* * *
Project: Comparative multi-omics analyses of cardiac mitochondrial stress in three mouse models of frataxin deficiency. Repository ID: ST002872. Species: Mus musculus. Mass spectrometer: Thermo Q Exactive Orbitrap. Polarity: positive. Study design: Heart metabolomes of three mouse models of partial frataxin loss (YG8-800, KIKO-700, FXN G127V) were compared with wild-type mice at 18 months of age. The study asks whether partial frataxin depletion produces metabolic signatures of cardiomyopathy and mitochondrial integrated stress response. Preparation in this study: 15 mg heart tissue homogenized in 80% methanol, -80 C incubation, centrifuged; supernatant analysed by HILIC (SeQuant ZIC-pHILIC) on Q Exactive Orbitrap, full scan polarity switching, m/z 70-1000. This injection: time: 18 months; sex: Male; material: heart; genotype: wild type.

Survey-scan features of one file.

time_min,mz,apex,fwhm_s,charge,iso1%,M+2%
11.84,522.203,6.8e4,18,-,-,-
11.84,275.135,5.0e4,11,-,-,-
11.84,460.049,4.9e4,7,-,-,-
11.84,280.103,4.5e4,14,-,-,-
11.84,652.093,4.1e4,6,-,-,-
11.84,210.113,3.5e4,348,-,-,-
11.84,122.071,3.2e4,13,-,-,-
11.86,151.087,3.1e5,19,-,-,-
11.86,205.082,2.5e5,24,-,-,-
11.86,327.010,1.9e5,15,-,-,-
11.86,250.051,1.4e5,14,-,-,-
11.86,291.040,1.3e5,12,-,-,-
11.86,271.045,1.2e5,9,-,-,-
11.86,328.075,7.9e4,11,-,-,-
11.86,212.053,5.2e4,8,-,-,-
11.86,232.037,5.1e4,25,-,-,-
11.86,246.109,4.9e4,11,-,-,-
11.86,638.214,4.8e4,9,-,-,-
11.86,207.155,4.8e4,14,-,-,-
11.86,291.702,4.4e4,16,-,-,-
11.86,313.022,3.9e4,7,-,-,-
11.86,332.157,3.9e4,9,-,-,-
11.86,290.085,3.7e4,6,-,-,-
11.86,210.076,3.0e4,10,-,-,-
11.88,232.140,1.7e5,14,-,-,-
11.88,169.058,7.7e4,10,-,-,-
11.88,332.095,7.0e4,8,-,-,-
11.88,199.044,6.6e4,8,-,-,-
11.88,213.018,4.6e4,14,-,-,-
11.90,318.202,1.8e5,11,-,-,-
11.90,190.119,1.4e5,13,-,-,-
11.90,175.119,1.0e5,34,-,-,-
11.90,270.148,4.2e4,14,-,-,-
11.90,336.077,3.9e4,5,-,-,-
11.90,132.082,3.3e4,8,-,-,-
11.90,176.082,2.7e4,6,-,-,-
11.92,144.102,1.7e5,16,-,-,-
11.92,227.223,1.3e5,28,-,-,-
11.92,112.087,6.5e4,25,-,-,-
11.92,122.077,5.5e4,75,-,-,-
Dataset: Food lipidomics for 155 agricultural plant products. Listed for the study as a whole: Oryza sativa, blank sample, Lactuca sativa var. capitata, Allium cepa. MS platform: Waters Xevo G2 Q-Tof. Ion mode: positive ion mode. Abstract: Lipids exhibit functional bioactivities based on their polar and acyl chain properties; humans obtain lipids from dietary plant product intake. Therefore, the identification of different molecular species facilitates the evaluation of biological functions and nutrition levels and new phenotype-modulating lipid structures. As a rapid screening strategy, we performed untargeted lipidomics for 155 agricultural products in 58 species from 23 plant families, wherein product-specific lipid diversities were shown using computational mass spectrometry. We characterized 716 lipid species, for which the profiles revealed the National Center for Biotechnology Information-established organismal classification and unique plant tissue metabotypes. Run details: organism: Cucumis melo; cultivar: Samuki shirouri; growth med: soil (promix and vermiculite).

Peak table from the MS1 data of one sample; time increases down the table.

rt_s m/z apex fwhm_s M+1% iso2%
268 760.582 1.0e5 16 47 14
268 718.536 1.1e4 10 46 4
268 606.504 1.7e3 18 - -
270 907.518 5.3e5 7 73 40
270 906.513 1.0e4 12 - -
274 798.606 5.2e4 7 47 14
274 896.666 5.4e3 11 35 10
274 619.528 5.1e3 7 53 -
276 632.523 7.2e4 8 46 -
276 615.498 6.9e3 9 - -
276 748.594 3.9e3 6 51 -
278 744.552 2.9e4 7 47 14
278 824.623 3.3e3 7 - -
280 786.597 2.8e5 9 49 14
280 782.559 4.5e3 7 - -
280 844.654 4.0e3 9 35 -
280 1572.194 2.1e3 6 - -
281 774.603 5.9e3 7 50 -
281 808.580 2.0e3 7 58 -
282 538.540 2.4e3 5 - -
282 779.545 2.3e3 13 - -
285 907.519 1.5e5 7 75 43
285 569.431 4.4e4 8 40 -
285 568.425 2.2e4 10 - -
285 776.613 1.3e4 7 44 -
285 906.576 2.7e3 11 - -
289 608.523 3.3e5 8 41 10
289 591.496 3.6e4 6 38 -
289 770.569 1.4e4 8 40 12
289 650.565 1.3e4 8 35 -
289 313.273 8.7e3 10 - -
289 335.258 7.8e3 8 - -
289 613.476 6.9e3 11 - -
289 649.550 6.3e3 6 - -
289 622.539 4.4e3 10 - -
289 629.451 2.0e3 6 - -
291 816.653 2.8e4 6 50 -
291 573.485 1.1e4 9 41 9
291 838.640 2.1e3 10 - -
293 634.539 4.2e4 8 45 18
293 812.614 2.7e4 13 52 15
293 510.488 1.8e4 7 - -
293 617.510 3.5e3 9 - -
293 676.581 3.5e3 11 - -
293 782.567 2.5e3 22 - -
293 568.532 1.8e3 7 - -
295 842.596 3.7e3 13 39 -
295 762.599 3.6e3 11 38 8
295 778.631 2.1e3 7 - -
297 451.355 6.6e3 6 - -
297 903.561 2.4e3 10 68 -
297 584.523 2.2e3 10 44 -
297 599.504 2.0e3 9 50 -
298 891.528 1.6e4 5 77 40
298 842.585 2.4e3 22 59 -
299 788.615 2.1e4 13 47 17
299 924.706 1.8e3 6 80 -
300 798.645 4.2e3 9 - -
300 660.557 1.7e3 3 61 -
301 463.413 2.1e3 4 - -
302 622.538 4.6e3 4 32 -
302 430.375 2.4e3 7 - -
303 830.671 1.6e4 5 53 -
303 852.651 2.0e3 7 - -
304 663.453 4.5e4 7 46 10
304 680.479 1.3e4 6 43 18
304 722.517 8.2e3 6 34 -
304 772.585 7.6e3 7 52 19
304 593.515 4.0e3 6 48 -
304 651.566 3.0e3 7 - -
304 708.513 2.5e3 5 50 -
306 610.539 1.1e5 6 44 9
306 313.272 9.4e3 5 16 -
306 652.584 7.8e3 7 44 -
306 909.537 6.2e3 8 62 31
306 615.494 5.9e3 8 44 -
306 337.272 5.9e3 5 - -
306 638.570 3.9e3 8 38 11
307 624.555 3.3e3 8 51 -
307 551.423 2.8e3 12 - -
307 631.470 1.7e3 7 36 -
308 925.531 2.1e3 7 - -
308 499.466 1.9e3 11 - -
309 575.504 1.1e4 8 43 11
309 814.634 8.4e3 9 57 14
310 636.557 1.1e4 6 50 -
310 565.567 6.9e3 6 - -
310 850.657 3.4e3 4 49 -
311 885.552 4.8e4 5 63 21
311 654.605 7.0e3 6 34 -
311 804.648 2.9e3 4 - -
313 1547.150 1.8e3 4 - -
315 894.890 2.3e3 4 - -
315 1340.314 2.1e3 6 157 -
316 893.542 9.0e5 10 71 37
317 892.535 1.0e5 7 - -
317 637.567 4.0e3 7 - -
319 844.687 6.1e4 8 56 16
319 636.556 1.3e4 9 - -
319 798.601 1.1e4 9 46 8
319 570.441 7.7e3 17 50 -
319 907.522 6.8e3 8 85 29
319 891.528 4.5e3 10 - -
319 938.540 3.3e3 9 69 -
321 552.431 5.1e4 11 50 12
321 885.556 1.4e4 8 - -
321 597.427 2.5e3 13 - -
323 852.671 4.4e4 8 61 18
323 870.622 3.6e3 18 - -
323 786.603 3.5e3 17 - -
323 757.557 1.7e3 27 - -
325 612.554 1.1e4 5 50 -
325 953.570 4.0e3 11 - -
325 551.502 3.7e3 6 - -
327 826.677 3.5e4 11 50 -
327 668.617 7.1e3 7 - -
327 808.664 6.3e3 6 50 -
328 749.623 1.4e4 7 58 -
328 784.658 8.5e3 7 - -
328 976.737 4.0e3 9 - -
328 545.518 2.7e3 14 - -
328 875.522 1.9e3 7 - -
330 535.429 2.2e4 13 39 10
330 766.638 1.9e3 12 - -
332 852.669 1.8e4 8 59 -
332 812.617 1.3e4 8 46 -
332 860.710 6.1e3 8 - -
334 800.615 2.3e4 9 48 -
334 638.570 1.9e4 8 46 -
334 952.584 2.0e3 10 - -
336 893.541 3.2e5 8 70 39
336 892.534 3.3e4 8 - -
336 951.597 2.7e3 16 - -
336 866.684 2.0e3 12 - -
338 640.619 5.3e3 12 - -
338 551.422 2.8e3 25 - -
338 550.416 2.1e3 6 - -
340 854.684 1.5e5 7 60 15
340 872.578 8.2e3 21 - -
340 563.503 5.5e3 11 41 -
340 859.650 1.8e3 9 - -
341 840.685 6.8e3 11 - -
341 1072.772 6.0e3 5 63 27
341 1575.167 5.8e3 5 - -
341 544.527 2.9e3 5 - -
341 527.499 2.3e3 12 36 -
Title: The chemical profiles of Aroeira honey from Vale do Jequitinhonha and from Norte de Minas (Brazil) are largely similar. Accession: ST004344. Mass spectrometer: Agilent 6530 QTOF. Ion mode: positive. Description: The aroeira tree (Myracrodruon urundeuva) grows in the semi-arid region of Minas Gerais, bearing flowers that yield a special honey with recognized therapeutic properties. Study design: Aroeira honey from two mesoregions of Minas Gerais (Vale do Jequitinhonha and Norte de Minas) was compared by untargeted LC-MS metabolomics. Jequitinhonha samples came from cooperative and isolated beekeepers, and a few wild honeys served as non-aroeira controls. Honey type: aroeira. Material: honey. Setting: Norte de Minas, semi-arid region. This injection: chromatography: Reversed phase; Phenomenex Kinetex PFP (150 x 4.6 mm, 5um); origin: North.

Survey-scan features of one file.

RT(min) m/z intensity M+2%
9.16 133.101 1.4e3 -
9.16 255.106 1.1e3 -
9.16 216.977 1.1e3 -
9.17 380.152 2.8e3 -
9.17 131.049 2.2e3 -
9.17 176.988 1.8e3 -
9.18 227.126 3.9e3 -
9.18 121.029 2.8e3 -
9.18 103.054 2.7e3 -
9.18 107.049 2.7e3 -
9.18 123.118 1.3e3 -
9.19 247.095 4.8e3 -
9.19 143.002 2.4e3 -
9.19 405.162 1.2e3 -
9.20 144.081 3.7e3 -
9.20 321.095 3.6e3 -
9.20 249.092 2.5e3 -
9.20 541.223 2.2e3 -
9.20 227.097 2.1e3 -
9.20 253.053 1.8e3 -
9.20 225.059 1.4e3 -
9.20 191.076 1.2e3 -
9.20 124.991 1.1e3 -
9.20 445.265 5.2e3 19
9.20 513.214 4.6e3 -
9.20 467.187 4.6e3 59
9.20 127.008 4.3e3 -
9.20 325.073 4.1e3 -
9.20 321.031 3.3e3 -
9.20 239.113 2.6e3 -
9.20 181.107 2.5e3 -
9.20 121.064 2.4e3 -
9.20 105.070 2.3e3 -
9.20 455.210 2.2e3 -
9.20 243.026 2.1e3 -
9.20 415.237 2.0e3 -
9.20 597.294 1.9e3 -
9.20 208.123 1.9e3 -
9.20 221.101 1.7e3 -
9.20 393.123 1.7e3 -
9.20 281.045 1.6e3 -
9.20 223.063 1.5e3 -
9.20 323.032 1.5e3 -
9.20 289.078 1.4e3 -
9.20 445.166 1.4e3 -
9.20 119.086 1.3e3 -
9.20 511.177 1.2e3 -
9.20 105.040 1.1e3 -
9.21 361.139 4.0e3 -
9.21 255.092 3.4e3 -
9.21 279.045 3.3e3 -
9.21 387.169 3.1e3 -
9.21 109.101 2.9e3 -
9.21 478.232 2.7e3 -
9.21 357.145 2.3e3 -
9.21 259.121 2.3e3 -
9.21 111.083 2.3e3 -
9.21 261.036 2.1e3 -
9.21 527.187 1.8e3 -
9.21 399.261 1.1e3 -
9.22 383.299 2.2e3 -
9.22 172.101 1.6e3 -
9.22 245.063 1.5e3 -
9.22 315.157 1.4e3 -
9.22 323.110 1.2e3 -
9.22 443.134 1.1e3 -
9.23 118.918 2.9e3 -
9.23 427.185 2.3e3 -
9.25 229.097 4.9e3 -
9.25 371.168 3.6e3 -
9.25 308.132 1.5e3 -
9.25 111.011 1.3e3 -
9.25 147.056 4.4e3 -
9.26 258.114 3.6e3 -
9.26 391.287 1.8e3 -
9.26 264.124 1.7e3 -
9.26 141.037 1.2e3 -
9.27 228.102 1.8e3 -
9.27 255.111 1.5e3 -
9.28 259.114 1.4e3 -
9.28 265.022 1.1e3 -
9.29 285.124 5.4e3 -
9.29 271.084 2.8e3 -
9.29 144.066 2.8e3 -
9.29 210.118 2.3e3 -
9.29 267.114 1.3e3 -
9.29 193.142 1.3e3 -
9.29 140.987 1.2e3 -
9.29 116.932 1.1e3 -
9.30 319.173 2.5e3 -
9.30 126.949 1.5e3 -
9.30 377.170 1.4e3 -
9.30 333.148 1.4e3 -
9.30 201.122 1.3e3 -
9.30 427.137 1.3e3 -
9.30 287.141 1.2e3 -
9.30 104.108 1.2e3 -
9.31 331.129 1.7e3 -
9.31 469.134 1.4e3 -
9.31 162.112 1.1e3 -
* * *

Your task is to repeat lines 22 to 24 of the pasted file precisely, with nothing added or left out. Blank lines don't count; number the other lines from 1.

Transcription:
11.86,207.155,4.8e4,14,-,-,-
11.86,291.702,4.4e4,16,-,-,-
11.86,313.022,3.9e4,7,-,-,-